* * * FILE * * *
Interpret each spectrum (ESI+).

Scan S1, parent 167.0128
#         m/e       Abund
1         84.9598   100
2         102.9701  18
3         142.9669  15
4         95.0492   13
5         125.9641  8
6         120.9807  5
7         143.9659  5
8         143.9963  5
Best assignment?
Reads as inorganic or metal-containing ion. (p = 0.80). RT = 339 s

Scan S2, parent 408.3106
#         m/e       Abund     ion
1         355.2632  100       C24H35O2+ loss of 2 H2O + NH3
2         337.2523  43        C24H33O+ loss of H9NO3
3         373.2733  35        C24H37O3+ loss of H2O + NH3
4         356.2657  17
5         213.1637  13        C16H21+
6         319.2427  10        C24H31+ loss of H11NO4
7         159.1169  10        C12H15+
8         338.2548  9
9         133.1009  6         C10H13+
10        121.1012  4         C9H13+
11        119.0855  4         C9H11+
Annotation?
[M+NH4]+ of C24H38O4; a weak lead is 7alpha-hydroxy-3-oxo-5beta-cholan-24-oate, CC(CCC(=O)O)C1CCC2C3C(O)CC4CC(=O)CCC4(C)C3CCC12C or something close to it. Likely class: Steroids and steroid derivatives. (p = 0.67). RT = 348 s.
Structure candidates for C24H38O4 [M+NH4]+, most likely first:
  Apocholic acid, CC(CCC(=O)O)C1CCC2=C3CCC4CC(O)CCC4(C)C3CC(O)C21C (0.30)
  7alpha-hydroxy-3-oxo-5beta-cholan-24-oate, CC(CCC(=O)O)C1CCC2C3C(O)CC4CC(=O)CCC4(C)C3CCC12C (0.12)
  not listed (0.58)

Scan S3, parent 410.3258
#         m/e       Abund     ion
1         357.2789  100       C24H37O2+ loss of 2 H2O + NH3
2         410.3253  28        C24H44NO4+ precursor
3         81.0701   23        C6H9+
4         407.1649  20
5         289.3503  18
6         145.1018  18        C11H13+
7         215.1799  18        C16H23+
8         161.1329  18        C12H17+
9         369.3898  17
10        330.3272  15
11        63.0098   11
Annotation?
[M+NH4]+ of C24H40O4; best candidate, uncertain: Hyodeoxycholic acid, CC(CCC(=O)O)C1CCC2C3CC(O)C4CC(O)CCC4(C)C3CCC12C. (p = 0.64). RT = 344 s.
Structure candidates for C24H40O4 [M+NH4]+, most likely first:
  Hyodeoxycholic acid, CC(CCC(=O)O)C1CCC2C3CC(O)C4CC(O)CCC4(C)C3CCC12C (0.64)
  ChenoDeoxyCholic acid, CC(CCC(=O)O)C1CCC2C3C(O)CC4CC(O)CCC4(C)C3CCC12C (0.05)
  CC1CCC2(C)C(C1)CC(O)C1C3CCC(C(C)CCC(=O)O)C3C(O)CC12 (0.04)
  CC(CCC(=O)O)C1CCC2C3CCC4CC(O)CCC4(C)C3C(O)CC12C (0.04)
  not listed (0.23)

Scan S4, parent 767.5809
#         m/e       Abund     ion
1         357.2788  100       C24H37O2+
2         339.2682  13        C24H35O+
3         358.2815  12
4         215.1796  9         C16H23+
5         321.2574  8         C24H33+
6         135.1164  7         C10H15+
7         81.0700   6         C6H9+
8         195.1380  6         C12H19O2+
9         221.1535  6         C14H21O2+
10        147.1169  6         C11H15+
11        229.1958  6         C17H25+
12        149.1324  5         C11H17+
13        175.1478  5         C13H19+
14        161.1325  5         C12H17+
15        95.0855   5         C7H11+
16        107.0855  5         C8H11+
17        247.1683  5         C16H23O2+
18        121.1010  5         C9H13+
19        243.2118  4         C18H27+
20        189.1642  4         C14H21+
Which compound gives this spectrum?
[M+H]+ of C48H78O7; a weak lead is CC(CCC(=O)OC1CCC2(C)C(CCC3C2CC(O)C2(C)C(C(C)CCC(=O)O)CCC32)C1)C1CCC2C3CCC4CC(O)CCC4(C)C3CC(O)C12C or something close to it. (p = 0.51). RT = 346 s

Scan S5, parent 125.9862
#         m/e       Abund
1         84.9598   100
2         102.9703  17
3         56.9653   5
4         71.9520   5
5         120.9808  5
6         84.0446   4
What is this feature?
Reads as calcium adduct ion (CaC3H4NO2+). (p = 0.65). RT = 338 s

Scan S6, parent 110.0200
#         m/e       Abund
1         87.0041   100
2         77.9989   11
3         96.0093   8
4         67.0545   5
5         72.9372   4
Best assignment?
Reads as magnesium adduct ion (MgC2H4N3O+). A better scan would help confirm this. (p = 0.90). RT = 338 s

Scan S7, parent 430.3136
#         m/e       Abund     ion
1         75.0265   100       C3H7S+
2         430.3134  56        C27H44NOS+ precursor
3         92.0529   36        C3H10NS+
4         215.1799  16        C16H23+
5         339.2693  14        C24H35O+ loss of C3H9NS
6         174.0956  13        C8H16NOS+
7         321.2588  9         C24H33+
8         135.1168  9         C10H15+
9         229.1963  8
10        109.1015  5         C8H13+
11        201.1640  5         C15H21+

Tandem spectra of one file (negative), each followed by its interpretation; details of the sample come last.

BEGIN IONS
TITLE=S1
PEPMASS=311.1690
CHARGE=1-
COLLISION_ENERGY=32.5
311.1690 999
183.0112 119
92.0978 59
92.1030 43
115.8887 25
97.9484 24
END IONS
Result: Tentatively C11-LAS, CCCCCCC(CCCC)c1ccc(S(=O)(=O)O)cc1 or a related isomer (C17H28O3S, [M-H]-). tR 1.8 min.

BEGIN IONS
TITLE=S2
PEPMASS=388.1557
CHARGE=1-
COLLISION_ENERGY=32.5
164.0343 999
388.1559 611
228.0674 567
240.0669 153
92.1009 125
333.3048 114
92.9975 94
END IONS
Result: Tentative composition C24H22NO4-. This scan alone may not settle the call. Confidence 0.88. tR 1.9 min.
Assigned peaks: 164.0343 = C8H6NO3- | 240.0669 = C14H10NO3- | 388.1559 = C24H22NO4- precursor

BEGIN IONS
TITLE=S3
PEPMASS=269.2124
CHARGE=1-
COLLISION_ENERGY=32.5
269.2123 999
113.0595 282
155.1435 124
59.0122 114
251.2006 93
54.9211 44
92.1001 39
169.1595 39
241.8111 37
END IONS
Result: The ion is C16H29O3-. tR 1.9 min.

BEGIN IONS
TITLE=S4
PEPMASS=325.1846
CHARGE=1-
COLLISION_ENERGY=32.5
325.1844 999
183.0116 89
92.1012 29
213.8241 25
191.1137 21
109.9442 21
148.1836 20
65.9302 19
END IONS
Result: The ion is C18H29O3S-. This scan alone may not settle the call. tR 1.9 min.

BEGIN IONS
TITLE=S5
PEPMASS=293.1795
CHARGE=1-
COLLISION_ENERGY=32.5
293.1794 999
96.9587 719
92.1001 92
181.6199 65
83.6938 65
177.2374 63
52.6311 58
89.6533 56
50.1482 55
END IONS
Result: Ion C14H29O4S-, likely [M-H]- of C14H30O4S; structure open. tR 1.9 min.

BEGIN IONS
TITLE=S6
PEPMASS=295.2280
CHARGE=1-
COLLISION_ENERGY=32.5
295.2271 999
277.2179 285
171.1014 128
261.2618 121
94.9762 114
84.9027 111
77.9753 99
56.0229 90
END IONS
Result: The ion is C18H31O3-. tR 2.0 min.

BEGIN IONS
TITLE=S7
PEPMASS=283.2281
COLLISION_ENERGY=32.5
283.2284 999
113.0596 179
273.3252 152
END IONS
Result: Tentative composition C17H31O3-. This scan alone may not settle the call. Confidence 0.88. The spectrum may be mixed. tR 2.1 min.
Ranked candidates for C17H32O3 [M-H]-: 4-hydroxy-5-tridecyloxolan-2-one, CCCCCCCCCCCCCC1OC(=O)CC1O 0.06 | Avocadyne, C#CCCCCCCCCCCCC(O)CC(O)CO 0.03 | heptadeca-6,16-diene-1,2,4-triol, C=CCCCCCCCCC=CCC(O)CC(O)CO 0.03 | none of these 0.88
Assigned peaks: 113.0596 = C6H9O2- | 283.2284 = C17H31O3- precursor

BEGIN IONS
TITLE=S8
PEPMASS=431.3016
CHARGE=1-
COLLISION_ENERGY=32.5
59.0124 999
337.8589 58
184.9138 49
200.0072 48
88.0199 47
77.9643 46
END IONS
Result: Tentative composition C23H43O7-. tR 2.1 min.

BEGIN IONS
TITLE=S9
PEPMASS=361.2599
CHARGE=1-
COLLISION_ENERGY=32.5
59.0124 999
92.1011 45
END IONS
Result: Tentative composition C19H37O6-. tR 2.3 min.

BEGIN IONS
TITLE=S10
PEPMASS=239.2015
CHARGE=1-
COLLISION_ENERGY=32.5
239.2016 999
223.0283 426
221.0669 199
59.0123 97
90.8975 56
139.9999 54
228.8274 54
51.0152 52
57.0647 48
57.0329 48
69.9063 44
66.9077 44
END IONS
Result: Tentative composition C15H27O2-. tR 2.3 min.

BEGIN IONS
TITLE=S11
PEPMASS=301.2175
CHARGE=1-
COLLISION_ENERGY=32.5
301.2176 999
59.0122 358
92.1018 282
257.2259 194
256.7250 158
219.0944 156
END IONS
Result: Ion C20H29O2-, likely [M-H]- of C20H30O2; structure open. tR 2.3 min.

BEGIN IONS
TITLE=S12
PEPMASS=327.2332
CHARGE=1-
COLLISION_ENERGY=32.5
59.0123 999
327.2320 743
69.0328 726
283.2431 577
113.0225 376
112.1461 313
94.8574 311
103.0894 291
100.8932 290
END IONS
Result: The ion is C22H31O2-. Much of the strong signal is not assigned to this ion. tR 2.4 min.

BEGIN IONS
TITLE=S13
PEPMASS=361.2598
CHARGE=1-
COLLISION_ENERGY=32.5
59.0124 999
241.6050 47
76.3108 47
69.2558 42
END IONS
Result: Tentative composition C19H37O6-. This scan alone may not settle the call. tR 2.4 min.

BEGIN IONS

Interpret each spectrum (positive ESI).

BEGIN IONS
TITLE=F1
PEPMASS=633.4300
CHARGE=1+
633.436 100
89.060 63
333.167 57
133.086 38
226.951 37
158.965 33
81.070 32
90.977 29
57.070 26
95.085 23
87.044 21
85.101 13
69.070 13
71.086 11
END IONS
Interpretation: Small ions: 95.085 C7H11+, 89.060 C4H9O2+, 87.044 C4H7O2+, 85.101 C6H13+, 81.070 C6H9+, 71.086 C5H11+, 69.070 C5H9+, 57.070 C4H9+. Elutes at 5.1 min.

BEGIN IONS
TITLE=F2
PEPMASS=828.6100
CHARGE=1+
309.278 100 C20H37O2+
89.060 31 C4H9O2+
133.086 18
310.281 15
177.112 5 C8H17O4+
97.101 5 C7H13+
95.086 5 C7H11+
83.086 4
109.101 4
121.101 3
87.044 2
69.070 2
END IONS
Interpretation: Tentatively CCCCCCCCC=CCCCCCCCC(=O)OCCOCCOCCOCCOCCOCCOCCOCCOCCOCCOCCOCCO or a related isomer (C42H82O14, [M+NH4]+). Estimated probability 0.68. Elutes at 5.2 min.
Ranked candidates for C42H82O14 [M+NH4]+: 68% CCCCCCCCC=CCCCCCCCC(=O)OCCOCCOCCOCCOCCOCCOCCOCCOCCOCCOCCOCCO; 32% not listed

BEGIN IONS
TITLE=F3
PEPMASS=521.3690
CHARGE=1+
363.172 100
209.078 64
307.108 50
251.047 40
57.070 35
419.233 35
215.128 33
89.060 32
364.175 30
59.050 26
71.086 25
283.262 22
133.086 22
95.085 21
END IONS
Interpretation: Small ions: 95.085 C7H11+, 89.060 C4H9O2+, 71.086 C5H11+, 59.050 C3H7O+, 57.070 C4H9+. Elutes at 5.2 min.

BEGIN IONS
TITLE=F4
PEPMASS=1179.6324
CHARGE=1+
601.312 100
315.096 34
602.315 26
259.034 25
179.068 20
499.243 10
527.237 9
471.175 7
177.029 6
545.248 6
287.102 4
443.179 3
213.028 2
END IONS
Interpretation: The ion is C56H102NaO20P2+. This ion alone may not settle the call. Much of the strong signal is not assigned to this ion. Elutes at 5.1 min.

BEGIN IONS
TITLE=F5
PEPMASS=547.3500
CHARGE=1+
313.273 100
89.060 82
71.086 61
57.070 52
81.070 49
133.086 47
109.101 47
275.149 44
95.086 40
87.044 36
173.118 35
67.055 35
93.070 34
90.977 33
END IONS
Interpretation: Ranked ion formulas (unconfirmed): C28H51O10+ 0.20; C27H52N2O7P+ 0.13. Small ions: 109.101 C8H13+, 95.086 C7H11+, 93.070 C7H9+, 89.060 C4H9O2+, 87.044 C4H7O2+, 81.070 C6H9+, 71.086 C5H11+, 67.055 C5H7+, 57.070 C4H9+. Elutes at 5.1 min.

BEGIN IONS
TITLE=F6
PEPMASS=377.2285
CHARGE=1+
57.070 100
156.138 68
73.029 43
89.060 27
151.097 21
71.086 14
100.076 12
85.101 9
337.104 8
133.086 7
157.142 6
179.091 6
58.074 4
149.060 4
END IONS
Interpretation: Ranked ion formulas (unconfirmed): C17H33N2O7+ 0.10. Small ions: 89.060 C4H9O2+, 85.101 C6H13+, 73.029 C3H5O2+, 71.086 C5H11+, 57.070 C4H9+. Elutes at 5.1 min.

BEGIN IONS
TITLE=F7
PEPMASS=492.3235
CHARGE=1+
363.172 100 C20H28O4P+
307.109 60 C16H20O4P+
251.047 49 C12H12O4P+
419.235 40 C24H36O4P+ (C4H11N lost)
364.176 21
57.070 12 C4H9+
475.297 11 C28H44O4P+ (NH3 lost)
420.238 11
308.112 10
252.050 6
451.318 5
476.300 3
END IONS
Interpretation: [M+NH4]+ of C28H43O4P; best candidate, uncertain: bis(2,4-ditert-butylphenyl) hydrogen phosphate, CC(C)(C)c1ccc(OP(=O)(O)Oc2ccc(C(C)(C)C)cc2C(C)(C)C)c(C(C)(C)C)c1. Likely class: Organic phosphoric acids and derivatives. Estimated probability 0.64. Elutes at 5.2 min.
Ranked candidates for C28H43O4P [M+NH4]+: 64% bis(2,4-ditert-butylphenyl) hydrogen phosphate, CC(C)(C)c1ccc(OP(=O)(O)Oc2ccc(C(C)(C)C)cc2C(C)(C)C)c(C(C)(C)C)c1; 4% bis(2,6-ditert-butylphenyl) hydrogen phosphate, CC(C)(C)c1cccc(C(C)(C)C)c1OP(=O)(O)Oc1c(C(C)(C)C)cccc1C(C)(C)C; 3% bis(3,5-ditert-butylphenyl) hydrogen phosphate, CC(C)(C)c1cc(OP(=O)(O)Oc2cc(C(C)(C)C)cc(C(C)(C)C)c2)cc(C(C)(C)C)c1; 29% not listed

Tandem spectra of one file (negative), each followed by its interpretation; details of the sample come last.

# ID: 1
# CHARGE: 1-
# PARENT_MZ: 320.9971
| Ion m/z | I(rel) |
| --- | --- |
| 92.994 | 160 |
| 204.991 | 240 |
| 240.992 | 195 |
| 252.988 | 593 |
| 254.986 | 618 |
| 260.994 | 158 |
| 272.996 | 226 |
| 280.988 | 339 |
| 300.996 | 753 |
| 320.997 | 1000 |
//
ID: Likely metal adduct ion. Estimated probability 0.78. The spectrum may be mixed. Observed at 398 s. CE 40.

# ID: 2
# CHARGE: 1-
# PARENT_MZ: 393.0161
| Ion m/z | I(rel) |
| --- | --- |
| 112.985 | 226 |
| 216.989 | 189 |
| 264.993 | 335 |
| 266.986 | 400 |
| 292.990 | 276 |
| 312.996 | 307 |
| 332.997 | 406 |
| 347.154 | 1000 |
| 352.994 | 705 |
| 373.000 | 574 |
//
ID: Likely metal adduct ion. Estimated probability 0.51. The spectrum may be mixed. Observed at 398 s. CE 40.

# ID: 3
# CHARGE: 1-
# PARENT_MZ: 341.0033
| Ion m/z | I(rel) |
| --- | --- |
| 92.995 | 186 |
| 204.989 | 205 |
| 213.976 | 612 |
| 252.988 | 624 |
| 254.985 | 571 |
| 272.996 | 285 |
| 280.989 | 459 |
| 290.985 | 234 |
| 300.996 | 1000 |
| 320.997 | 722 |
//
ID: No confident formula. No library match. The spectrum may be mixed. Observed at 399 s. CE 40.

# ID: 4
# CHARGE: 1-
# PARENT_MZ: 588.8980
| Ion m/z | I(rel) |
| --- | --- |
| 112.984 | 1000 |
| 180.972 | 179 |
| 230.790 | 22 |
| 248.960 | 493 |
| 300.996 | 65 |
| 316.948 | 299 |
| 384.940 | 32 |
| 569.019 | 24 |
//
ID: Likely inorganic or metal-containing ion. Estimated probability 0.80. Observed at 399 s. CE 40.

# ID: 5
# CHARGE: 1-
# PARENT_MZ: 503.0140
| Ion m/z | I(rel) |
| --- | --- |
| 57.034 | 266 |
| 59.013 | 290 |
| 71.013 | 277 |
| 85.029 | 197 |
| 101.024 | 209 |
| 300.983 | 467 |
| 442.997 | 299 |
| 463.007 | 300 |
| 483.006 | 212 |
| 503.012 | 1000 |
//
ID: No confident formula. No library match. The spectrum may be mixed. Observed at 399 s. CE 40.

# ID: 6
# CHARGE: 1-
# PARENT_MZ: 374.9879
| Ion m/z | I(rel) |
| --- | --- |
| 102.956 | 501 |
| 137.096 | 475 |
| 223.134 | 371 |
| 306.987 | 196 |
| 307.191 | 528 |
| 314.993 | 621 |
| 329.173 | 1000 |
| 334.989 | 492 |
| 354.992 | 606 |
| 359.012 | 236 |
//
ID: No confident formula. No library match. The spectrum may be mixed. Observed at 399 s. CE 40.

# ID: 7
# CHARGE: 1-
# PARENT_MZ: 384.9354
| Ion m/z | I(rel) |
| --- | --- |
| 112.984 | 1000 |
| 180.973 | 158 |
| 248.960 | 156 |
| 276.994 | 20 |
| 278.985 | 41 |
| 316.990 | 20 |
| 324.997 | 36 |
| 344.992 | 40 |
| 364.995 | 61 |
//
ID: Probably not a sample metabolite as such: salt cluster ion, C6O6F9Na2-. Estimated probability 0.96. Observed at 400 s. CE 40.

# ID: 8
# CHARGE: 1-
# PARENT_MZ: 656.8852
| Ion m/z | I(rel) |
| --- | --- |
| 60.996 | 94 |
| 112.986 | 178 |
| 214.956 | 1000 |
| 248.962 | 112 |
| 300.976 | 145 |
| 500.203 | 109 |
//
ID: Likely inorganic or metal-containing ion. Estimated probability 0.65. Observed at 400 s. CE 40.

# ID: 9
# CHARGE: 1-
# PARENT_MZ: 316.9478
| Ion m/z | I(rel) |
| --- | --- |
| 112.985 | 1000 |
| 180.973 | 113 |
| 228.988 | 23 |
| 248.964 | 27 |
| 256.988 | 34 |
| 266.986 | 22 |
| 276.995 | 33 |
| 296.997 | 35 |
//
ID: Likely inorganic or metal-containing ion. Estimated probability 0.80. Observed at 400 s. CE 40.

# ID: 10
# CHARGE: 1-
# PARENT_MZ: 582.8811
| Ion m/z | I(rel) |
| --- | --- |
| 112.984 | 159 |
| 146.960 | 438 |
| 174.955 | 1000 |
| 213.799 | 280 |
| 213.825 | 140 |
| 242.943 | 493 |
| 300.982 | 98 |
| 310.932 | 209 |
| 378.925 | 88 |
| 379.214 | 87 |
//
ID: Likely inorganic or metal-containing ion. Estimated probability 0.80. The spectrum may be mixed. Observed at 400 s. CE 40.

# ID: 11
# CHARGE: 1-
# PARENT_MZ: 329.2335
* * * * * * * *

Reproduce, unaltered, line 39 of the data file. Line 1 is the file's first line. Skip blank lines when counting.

5         289.3503  18